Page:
Sunday, January 27, 2008

Carnaval Outside of Rio

I've commented before on Seth Kugel's colonialist writing style for the NY Times Travel section, and this article doesn't lose any of that tone, but Kugel does have an article worth reading about Carnaval outside of Rio. This year, I am unfortunately trapped in Rio for Carnaval (which starts next Friday). Last year, I was fortunate enough to escape Rio for Carnaval, and it was one of the best things I've ever done. Sure, Rio's celebration is quite a spectacle, but it's also expensive and loud, everything shuts down, and the city gets flooded with tourists, and the celebration itself has become so commercial that some of the grassroots expressions that Carnaval originally established have disappeared.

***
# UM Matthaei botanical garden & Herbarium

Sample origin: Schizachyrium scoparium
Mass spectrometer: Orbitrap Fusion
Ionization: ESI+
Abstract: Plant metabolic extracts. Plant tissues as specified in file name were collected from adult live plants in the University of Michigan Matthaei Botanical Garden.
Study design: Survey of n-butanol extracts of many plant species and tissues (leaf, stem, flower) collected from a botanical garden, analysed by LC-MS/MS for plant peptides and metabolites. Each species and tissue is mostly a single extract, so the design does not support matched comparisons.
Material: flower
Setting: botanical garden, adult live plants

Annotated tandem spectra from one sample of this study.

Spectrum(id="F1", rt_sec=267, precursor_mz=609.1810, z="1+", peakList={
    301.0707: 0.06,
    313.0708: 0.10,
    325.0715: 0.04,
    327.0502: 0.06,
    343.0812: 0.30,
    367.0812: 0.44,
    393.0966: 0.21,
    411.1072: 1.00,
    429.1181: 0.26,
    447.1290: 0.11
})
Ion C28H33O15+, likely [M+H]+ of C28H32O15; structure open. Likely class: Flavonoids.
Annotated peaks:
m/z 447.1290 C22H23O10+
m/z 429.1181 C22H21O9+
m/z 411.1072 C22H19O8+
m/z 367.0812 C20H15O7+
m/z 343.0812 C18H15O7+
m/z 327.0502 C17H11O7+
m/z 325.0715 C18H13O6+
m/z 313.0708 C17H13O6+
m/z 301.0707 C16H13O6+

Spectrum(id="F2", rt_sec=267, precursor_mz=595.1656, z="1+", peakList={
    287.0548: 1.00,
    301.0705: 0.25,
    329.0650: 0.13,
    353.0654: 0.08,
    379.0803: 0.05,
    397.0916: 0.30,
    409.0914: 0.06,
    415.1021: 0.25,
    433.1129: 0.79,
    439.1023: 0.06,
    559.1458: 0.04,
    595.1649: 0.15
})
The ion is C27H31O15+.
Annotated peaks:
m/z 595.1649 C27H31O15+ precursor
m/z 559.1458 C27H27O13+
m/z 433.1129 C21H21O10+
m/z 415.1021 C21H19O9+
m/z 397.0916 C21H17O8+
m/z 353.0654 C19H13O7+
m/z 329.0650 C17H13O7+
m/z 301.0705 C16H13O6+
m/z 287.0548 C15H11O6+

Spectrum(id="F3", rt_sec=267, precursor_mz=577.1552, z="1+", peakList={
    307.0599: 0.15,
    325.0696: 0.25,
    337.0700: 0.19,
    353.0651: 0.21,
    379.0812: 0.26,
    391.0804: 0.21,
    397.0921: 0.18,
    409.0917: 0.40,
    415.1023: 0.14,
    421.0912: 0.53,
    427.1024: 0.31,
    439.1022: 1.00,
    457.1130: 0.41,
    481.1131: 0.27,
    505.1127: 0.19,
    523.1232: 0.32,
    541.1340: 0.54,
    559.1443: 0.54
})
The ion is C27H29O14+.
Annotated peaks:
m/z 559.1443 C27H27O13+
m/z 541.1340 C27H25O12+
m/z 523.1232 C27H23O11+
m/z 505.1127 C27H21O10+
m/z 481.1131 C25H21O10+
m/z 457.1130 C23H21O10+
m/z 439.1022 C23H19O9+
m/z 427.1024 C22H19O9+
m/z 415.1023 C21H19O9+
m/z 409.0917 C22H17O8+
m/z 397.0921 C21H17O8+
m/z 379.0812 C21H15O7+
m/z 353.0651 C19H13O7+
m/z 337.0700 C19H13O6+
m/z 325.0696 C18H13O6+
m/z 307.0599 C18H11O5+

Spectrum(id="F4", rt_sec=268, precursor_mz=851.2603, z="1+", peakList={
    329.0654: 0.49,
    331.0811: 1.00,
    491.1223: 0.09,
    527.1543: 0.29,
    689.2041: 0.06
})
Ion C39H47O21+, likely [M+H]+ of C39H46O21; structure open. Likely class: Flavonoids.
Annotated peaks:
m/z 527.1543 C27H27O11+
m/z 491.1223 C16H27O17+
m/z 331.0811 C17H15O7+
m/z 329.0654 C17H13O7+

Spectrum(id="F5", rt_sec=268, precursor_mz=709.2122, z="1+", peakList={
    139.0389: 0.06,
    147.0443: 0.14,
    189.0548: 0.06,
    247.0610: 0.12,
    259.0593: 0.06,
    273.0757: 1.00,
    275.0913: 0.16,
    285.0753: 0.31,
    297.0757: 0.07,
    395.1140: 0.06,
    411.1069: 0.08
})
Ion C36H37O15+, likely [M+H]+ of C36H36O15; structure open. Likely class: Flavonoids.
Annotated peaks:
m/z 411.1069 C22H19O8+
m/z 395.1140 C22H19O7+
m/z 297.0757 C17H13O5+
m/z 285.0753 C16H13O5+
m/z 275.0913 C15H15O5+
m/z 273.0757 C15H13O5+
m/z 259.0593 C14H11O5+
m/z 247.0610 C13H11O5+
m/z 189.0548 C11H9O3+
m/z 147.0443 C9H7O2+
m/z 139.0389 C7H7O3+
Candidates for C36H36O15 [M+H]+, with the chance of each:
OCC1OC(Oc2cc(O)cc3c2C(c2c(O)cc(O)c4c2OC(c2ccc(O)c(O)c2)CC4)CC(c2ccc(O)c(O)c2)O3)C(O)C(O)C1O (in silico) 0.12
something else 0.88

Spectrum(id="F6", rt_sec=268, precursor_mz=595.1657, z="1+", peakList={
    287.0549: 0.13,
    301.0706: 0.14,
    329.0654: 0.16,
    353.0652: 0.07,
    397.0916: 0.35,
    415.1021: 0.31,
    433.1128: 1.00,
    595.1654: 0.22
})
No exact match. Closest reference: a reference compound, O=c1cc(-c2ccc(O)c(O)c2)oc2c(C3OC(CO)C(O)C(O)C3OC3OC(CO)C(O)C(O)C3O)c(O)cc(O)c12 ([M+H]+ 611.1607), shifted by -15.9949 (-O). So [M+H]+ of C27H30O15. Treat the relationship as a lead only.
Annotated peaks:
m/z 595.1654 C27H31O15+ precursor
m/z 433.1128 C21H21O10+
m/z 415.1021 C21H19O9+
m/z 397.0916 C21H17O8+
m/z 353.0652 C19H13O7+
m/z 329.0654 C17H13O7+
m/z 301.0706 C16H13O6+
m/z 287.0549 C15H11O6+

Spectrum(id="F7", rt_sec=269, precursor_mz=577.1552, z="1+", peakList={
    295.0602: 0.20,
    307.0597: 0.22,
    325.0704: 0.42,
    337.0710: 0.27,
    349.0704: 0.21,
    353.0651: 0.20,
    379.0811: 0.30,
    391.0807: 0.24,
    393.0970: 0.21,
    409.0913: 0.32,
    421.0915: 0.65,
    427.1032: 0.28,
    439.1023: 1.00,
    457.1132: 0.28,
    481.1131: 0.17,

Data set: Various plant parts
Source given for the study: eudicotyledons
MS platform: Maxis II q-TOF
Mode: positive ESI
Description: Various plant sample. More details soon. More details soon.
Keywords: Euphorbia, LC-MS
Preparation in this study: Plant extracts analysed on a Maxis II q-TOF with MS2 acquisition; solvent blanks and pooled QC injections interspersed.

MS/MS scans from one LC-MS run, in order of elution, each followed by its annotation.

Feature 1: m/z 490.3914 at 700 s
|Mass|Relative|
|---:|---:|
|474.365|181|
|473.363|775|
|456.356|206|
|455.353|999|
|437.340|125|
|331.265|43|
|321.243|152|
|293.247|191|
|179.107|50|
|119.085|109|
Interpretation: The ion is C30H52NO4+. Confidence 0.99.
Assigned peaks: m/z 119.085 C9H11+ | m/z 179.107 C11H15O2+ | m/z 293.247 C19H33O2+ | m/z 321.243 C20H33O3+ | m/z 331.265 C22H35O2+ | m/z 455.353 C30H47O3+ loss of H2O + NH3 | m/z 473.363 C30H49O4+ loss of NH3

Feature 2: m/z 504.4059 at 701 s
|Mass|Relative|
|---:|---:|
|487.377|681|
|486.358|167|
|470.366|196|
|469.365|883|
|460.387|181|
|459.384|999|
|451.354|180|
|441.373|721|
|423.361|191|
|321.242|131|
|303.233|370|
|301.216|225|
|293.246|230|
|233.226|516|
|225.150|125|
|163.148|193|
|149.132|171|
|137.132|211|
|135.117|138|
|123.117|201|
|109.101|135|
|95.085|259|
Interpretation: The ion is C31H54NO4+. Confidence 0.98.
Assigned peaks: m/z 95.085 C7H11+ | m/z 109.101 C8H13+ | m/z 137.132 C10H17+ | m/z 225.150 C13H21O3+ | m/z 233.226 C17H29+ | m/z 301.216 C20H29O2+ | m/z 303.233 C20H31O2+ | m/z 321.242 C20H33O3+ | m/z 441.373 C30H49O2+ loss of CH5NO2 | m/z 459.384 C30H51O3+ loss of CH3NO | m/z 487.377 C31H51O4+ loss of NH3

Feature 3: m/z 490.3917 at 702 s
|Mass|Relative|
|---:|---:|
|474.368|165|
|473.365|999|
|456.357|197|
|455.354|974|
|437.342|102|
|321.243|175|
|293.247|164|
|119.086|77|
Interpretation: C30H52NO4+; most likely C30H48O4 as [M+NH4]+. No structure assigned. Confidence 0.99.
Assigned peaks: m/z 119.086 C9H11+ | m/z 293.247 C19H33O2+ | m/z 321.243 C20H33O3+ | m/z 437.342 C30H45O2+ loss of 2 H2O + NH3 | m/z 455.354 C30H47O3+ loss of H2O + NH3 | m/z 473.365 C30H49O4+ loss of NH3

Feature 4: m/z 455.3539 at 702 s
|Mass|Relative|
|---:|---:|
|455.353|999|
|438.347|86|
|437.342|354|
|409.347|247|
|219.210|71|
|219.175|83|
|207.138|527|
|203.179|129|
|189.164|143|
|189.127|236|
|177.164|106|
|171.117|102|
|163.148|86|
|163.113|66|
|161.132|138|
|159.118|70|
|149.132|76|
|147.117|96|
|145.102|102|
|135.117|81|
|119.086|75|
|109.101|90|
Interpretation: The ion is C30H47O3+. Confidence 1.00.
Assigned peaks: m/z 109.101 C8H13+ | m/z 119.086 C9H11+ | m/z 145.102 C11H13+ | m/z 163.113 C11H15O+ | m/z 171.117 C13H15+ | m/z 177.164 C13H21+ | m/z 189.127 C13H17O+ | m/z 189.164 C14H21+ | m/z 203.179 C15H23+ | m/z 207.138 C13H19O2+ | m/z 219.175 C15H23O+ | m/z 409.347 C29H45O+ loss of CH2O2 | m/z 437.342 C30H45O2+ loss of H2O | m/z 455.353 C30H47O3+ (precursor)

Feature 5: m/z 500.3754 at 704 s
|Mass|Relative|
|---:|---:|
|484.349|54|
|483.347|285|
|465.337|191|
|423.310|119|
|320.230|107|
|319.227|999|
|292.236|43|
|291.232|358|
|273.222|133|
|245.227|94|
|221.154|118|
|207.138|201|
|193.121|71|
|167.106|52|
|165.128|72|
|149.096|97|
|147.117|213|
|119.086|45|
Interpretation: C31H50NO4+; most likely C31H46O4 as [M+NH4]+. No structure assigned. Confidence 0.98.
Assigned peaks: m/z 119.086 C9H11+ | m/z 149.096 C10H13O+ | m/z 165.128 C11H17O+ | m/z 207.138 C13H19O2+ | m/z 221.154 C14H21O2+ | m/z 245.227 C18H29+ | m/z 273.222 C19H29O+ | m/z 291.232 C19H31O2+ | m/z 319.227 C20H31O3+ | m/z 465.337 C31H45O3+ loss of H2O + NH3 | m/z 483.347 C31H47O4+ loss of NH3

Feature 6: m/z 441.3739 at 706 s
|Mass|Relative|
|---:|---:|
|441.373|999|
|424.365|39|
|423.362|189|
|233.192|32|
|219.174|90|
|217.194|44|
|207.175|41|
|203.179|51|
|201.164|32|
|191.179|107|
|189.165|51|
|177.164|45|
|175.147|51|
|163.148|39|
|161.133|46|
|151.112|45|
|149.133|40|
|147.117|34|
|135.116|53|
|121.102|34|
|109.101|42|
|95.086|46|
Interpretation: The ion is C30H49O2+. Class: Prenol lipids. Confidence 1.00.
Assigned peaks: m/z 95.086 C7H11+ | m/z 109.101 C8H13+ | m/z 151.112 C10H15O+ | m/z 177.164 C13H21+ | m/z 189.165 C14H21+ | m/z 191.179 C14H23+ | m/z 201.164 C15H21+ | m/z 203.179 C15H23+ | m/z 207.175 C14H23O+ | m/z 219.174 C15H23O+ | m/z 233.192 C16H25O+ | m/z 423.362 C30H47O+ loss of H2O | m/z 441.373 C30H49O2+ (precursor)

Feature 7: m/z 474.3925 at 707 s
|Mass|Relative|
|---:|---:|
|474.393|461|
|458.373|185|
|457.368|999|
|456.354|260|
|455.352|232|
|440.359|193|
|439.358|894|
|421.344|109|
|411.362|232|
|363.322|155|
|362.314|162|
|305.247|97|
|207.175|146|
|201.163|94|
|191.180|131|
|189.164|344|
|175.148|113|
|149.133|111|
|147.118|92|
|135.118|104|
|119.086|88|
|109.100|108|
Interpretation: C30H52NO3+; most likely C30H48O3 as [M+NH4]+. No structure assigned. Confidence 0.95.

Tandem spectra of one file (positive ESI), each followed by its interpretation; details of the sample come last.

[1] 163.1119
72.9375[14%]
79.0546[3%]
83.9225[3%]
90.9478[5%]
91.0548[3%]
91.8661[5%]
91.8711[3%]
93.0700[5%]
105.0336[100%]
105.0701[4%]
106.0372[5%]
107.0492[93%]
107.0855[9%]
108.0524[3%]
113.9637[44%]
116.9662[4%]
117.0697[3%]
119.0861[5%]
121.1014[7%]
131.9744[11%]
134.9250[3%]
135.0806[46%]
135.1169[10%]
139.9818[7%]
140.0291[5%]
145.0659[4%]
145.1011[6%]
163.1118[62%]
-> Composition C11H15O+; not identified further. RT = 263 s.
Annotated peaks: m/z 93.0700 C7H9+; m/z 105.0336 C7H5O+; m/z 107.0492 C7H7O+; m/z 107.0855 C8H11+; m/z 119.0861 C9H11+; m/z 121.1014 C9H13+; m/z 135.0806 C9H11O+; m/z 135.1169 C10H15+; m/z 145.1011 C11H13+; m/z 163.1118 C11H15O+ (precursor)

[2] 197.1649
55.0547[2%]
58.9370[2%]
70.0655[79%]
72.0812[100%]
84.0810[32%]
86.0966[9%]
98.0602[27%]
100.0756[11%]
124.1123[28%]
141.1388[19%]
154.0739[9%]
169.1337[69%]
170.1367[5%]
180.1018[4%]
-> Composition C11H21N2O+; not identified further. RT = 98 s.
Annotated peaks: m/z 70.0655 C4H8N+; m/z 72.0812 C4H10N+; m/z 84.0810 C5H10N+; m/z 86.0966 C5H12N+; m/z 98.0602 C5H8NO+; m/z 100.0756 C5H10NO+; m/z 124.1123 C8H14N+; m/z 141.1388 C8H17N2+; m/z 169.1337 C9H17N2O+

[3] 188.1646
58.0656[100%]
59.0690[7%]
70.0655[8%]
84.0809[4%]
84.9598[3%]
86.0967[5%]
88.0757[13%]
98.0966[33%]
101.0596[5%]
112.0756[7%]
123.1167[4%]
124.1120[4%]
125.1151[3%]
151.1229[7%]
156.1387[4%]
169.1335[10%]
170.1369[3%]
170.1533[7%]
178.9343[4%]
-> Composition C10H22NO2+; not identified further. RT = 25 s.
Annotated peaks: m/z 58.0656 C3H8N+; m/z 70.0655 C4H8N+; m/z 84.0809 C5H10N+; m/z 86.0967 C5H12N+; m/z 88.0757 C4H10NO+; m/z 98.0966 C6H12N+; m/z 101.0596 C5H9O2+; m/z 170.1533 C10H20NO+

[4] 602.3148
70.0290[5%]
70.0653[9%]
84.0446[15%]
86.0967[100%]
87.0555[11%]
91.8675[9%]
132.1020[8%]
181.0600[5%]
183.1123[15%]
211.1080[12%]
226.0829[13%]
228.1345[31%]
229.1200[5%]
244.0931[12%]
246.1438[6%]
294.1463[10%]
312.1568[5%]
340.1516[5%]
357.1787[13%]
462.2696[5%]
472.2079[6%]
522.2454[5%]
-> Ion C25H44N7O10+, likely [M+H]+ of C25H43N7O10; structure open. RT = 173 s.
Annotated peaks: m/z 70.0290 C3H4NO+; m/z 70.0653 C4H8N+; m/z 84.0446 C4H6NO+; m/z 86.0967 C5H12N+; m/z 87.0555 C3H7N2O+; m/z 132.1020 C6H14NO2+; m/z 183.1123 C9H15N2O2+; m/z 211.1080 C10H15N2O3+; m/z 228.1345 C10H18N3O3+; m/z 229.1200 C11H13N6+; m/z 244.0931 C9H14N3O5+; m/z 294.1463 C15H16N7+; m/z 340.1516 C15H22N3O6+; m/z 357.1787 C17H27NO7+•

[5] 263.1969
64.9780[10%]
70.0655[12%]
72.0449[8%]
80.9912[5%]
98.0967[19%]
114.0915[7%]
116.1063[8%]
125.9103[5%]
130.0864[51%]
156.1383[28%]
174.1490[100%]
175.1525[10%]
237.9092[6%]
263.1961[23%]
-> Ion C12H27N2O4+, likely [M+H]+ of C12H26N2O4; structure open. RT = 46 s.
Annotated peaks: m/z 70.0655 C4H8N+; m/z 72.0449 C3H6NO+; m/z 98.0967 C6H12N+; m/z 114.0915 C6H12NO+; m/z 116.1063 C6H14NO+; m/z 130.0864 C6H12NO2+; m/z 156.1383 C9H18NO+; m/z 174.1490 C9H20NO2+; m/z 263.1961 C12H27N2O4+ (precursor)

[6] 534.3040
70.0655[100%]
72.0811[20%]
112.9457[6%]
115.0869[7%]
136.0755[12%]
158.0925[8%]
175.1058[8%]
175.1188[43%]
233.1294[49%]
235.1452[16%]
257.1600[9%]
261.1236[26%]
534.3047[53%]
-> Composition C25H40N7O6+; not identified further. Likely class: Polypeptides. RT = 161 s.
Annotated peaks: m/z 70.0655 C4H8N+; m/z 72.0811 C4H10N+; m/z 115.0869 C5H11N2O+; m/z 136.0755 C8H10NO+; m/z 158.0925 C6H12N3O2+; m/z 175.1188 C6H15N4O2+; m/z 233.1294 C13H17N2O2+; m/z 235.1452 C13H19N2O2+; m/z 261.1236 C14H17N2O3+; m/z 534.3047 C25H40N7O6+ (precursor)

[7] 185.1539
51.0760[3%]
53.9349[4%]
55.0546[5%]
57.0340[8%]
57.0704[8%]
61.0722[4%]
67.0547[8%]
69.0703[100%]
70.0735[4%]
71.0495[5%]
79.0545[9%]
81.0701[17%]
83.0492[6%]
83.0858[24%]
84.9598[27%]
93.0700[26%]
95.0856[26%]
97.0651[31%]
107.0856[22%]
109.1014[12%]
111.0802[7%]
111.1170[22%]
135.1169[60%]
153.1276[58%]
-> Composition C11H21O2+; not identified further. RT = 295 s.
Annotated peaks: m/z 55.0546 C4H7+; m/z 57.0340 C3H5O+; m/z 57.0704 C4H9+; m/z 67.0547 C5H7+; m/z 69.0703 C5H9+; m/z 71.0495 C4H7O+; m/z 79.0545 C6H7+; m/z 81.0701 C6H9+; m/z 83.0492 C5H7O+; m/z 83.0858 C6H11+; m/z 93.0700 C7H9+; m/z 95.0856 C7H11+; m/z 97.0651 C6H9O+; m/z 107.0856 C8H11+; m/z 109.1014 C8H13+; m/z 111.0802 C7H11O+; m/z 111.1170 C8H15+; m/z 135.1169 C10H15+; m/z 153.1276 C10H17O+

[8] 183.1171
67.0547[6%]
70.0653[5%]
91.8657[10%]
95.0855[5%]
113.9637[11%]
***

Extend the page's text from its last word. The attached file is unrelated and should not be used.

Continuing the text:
That's certainly not the case in other parts of the country. "Carnaval" is not one uniform celebration across the country, and Kugel's article chronicling 4 different options in 4 very different parts of the country just further demonstrates that fact. Every region has its own celebration, its own cultural expression, and each Carnaval brings its own cultural and regional particularities into place. Racial and sexual identities that tend to be marginalized in rural societies are on full display and celebration. The rhythms and music, while not professional, are still extremely compelling, and as I commented last year, the fact that Carnaval outside of Rio is far more a labor of love than a commercial enterprise gives it even more meaning (at least to me). For anybody who considers coming to Brazil for Carnaval, or who is just interested in Carnaval, it is well worth checking out Kugel's article, just to see how much more Brazil has to offer outside of Rio.